Chris Parton discusses his shortlisted film Wild Swim, set in one of Scotland’s beautiful lochs
Wex Photo Video: Can you tell us about yourself and the type of films you’ve been making?
Chris Parton: I’m a filmmaker and visual researcher based in London. I’ve mostly been making shorter films concerned with the human relationship in the modern age. I love anything to do with nature and the outdoors. Finding subjects with a story to tell and shooting against beautiful landscapes are what I’m really into right now.
WPV: How did Wild Swim come about?
CP: The idea for Wild Swim came after learning about the physical and psychological benefits of swimming in cold water. I’d found an increasing amount of my friends and family were facing challenges with their mental health, and found it fascinating to discover that help could come from getting outdoors and putting yourself in an uncomfortable situation. Ultimately, wild swimming can help you reconnect with your body and your human instincts.
As a perpetual overthinker myself, I decided to try it out in a glacier lake in northern Spain. It was incredibly cold, but an amazing experience that wielded really positive results. I’d seen a few short films about wild swimming, but none that really appealed to me personally. I wanted to make something that spoke to a younger audience, to help spur the conversation about what changes we can make in life to help avoid common issues with depression and anxiety.
WPV: How did you plan the shoot?
CP: I’d had the idea for a while before meeting Tom Precey, the producer (TEEPEE FILMS). But he helped me realise the idea and bring it into fruition. It was a bit last-minute and, with little to no budget, the planning was relatively minimal. We weren’t able to recce the location, so we would find places to shoot as we drove along the back roads around the loch we stayed by. We found our swimmer, Liz Kellerer, on Instagram and she was really into the idea, so we all travelled to Scotland and spent a couple of days capturing what we could on the fly.
WPV: Can you talk to us about the gear you used?
CP: I shot on an ARRI ALEXA Mini on a handheld rig with ARRI/ZEISS prime lenses. I wanted it to look cinematic, but I also needed the setup to be small enough so we could be nimble and reactive. We also had a DJI Phantom 4 drone on hand and a scuba bag for the underwater shots, which had a mind of its own in the water and took a lot of taming. I was also lucky enough to play with a lot of filters, mainly Tiffen’s Black Pro-Mist. The team at Progressive Broadcast Hire, up in Glasgow, were a big, big help in providing us with the kit we needed for this project.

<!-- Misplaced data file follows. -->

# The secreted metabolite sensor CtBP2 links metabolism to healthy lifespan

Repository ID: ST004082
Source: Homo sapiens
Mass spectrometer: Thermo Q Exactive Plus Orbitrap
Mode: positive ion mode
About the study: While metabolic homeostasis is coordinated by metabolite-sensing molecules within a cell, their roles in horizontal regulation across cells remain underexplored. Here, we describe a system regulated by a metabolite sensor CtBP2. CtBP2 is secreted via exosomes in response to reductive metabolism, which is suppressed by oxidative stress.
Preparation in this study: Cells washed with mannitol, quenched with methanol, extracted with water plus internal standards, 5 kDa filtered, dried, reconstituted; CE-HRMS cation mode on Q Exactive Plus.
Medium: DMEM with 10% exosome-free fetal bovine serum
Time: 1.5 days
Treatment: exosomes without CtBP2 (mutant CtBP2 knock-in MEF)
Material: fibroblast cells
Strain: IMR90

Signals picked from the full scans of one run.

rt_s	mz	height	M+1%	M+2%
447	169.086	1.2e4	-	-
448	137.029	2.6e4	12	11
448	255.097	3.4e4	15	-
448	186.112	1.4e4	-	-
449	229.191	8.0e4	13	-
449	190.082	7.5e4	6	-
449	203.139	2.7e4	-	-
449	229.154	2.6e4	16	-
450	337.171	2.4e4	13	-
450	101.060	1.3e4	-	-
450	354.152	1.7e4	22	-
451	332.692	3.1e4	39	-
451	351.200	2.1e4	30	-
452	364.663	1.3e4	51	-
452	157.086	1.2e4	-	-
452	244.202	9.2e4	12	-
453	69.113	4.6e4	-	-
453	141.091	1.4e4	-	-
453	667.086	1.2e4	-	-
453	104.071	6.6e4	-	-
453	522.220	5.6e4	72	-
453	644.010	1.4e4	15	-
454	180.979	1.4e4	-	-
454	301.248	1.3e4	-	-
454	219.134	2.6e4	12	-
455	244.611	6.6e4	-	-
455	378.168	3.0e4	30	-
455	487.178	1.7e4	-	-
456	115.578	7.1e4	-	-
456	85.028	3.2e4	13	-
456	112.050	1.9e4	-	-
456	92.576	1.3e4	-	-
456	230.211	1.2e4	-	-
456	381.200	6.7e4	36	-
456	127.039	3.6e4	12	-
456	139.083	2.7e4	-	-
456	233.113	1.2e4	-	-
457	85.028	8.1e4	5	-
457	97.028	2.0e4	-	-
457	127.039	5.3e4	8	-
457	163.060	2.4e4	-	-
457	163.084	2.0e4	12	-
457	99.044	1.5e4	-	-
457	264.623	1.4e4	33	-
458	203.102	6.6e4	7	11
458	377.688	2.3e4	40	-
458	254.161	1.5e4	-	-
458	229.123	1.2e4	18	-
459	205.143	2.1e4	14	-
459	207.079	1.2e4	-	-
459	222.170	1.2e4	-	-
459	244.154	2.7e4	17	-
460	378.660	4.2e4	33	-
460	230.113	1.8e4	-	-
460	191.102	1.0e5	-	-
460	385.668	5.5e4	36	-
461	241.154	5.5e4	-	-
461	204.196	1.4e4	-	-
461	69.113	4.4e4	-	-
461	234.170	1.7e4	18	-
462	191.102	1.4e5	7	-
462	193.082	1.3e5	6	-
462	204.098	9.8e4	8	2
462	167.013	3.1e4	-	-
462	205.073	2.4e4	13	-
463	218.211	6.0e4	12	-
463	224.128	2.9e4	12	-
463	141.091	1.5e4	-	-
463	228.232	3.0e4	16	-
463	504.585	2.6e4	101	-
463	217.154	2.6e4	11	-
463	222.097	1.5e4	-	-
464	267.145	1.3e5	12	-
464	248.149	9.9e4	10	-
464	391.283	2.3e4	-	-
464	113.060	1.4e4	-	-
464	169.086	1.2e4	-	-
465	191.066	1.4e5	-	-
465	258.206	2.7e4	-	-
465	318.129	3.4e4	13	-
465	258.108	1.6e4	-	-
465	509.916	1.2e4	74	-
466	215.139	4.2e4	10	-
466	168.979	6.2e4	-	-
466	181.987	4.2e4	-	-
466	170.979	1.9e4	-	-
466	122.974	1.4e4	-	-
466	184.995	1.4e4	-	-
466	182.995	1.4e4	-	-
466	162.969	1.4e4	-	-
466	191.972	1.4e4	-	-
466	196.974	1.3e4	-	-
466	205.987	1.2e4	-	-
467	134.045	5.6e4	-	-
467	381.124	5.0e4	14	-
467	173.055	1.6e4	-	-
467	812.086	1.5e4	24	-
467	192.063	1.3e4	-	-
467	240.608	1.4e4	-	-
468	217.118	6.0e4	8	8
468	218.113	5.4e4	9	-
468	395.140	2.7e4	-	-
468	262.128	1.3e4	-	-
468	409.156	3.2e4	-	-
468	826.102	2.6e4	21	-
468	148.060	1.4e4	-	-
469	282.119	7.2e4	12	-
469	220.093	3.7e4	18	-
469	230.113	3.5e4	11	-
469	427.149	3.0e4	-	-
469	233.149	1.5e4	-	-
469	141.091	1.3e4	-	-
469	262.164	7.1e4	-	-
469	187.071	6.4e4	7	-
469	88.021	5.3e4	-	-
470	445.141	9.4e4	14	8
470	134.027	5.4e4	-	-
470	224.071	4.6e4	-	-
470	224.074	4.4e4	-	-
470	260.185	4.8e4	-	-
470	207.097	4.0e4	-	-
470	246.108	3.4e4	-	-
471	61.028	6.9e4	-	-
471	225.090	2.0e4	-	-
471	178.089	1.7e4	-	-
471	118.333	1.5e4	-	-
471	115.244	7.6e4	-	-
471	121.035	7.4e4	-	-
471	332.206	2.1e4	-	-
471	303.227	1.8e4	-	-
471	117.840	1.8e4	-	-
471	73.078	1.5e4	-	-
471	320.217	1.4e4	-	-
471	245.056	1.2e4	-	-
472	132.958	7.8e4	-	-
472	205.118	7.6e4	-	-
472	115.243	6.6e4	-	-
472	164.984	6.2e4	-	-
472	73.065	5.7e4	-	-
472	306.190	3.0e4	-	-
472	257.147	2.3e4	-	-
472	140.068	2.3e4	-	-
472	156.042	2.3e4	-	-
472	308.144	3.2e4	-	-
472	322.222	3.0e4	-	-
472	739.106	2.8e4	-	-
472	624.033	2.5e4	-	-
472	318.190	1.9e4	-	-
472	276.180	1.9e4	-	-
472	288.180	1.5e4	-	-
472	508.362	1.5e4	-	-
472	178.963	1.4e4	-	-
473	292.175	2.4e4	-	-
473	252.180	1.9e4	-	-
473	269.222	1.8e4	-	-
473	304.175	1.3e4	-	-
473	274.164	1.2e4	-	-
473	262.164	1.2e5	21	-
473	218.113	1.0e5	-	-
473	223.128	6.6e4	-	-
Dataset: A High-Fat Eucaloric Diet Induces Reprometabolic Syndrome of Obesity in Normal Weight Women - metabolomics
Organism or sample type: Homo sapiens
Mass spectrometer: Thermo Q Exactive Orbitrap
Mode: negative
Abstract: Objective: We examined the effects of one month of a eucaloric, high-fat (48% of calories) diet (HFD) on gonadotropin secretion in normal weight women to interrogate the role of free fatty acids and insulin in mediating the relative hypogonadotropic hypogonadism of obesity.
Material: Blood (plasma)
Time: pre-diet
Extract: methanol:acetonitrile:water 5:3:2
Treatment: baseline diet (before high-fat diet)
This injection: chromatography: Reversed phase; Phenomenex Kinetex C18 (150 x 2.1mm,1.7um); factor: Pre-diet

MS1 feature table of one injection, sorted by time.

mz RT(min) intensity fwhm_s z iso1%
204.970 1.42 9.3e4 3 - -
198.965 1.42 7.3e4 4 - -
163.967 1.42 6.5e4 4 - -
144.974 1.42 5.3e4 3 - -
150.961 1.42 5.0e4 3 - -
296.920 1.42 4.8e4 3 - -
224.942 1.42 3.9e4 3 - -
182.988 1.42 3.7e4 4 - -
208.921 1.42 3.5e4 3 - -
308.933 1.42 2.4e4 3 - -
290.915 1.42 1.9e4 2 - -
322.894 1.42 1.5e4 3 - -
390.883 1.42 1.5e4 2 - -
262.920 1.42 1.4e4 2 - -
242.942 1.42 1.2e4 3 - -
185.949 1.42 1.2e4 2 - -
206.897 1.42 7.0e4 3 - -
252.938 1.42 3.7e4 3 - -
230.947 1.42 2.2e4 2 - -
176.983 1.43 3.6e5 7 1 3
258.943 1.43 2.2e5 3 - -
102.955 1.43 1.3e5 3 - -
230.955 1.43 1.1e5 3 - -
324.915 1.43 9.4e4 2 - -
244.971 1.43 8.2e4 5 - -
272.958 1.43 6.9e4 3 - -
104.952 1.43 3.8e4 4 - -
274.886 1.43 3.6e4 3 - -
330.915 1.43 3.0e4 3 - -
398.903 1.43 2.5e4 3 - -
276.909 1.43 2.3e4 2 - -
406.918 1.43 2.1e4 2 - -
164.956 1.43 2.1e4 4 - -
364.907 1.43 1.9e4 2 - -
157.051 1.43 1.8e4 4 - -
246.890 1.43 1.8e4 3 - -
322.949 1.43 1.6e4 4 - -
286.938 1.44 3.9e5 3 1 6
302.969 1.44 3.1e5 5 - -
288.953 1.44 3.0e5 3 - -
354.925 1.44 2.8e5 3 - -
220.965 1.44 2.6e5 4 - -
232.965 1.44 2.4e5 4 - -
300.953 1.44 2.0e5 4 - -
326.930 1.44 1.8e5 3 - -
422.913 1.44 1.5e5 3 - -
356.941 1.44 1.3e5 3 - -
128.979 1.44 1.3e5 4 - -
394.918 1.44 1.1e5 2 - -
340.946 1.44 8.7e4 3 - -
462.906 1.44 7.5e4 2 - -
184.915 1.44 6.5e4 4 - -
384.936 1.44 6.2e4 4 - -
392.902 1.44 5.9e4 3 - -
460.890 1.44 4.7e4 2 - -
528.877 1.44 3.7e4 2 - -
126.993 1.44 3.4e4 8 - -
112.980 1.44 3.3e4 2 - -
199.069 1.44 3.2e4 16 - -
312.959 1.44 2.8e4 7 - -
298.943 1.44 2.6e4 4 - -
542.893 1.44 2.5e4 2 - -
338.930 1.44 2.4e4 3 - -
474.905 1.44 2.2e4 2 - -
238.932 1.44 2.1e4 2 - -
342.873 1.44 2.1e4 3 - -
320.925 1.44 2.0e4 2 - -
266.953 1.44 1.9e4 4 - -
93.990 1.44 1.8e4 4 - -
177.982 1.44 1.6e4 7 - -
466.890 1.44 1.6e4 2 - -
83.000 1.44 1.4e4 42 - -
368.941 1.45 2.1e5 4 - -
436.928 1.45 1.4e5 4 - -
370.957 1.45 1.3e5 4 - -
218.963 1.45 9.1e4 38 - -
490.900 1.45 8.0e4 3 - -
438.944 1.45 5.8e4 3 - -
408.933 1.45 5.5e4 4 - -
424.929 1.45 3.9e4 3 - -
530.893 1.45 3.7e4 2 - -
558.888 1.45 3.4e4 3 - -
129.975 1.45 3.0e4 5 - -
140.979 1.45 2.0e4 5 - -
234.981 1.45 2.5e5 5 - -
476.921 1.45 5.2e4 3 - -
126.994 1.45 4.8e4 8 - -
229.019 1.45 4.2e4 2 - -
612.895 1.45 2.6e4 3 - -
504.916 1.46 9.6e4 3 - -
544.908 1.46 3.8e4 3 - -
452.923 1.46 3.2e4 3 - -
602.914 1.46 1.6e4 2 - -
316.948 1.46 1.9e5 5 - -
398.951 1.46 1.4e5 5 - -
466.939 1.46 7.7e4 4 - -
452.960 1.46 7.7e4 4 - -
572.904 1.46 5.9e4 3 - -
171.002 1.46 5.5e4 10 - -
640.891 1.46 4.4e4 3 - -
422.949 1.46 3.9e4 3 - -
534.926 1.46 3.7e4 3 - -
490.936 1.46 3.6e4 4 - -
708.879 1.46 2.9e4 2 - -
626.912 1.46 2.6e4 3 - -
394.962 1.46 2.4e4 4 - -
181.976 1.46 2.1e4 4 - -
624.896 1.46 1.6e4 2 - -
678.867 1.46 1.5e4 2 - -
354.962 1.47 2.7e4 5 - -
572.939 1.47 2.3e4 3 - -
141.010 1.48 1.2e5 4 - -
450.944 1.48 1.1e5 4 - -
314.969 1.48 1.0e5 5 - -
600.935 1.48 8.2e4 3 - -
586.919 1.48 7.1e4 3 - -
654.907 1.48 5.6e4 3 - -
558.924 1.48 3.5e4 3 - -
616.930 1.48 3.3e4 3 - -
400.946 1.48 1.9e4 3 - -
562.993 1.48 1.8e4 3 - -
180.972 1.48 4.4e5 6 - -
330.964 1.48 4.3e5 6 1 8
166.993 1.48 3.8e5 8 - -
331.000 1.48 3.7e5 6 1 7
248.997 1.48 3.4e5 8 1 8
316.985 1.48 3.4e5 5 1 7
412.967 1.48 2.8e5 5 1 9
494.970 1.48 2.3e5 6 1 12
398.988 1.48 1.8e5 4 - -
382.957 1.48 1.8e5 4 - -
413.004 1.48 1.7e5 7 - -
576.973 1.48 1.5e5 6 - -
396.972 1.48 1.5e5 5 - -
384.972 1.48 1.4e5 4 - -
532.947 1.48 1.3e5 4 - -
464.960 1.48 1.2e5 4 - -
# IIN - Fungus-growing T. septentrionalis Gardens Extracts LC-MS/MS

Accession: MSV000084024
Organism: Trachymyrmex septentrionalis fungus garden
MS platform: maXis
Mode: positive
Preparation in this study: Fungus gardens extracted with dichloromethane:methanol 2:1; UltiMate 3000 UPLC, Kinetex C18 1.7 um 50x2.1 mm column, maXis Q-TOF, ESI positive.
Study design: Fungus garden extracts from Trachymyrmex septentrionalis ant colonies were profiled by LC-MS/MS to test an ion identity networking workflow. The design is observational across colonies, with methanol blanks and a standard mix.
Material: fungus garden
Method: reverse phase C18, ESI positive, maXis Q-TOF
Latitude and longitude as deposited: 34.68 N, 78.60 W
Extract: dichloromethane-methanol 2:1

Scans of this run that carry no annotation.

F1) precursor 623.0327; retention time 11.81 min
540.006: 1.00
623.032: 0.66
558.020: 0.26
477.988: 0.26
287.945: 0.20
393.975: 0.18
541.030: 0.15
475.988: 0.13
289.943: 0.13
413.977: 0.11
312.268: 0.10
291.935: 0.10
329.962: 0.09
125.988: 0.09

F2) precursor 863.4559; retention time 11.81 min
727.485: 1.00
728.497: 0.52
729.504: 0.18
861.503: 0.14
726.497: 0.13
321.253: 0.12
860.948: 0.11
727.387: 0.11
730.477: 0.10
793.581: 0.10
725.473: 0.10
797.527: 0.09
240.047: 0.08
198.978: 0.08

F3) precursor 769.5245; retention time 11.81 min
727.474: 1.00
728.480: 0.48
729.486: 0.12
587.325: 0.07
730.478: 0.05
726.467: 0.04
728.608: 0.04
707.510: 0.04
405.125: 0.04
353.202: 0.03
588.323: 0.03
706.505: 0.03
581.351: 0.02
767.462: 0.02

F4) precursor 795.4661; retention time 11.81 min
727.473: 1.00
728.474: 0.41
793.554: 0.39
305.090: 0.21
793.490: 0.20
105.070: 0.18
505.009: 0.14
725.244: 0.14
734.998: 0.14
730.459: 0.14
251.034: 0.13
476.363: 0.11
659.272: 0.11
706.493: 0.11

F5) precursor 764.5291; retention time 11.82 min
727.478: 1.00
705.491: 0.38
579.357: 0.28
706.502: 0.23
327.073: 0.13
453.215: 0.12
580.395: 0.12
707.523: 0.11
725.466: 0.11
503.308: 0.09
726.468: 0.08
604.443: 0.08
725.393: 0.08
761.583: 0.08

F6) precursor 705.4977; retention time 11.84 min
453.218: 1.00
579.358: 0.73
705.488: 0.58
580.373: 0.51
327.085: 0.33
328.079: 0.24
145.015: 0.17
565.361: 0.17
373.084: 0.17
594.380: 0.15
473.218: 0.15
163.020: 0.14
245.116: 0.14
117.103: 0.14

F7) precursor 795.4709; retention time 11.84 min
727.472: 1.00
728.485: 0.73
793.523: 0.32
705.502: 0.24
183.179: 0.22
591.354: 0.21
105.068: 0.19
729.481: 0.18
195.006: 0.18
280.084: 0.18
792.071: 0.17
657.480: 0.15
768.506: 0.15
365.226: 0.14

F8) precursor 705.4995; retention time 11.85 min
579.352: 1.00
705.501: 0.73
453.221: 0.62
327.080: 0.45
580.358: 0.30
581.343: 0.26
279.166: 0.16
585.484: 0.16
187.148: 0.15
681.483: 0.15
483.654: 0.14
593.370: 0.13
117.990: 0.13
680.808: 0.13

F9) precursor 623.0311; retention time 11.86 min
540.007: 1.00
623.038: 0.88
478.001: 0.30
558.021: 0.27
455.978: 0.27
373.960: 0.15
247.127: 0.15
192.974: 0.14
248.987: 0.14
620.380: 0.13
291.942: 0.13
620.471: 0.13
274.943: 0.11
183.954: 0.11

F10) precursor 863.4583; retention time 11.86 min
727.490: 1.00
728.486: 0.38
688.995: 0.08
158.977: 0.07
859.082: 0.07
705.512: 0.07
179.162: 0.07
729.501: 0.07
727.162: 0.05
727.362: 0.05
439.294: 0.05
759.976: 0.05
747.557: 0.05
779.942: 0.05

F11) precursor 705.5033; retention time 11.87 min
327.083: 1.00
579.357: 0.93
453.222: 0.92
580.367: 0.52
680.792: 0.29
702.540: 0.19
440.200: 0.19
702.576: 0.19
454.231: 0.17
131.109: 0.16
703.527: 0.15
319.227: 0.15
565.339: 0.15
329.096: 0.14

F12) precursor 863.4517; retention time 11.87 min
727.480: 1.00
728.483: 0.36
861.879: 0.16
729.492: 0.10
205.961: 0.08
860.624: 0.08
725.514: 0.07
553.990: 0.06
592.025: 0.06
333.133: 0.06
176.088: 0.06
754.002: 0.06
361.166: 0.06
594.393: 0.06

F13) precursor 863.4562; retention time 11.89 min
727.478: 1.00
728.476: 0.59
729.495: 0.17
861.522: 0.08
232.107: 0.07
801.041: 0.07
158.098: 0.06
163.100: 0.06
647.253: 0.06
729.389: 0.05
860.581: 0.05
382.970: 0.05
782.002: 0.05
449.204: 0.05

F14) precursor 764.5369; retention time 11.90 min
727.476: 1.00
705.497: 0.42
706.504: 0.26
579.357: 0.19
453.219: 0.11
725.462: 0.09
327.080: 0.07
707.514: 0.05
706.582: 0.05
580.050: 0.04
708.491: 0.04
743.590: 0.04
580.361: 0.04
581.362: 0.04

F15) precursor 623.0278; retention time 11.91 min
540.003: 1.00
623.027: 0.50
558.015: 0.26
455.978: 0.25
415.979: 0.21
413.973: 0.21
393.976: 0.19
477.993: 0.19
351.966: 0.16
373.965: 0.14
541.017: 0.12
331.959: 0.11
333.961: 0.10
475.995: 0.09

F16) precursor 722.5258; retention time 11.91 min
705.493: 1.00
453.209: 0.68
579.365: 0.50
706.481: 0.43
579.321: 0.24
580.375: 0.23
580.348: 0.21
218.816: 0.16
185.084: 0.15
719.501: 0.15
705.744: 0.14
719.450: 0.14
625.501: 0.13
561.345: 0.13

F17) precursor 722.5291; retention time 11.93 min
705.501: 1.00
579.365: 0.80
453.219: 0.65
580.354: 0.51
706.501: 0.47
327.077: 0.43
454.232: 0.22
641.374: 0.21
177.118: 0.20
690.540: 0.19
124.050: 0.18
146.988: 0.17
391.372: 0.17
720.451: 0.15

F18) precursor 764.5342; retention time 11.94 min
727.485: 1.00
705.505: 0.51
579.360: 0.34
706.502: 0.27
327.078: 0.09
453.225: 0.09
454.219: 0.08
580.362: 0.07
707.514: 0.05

WPV: It looks like a lot of the film was shot at golden hour, but did you end up using any additional forms of lighting?
CP: We only had one LED panel light with us – which we used for some of the more abstract shots – and an off-camera flash with some coloured gels that we fired into the smoke on a few shots too. Otherwise we got most of the shots in the early morning or late evening. The underwater stuff was shot in the middle of the day to help illuminate the murky water in the loch.
WPV: Did you face any Challenges along the way?
CP: Not having the time to do a proper recce was the main challenge, followed closely by the midges! Trying to hold a shot steady while they attempted to climb in your eyes, ears and mouth was tough. Everyone was bitten to shreds come the end. The water was also much less visible than we’d hoped for, which meant we had to abandon some shots from the shot list.
The budget was of course a limitation, and with a small crew of three, it was all hands on deck to get the shots we needed over the few days we were on location. We’d also planned to do some shots in the dark, but at that time of year in the Highlands it only gets dark for about two hours around 1am. When we woke up at 4am to shoot some moody blue hour shots, the sun had already beaten us to it.
WPV: Can you take us through your post-production workflow?
CP: We transcoded the RAW footage to proxy on Adobe Premiere Pro. Then my talented friend and editor, Owen O’Sullivan, and I sent the project back and forth to speed up the workflow. I wanted to keep it short, which was a challenge as it could easily have run twice as long. A lot of great shots and soundbites had to be left out. Once we had the final cut in place, I worked with my friend, and talented composer and sound designer, Lewis Gregory, who brought it to life. Then after all the final tweaks, we relinked the RAW footage and Myles Bevan at Time Based Arts graded it beautifully.
WPV: It really is graded beautifully! Do you have any advice for other filmmakers?
CP: Shoot, shoot, shoot! Use any resources you have available, if you have friends with interesting stories then ask them if you can tell them. Always write down your ideas and, even if you think something won’t be good enough, get out there and shoot it anyway. Always look for inspiration and note down things that speak to you. This will all help define your approach to filmmaking.
About the Author
Kristian Hampton is Wex Photo Video’s Technical Editor for Pro Video. A video specialist who has worked in corporate studios for companies such as Vodafone Group and PwC, as well as working as a freelance grip on various TV productions and features. He also runs Krade Media, providing enterprises with production services. Follow Kristian on twitter @KrissHampton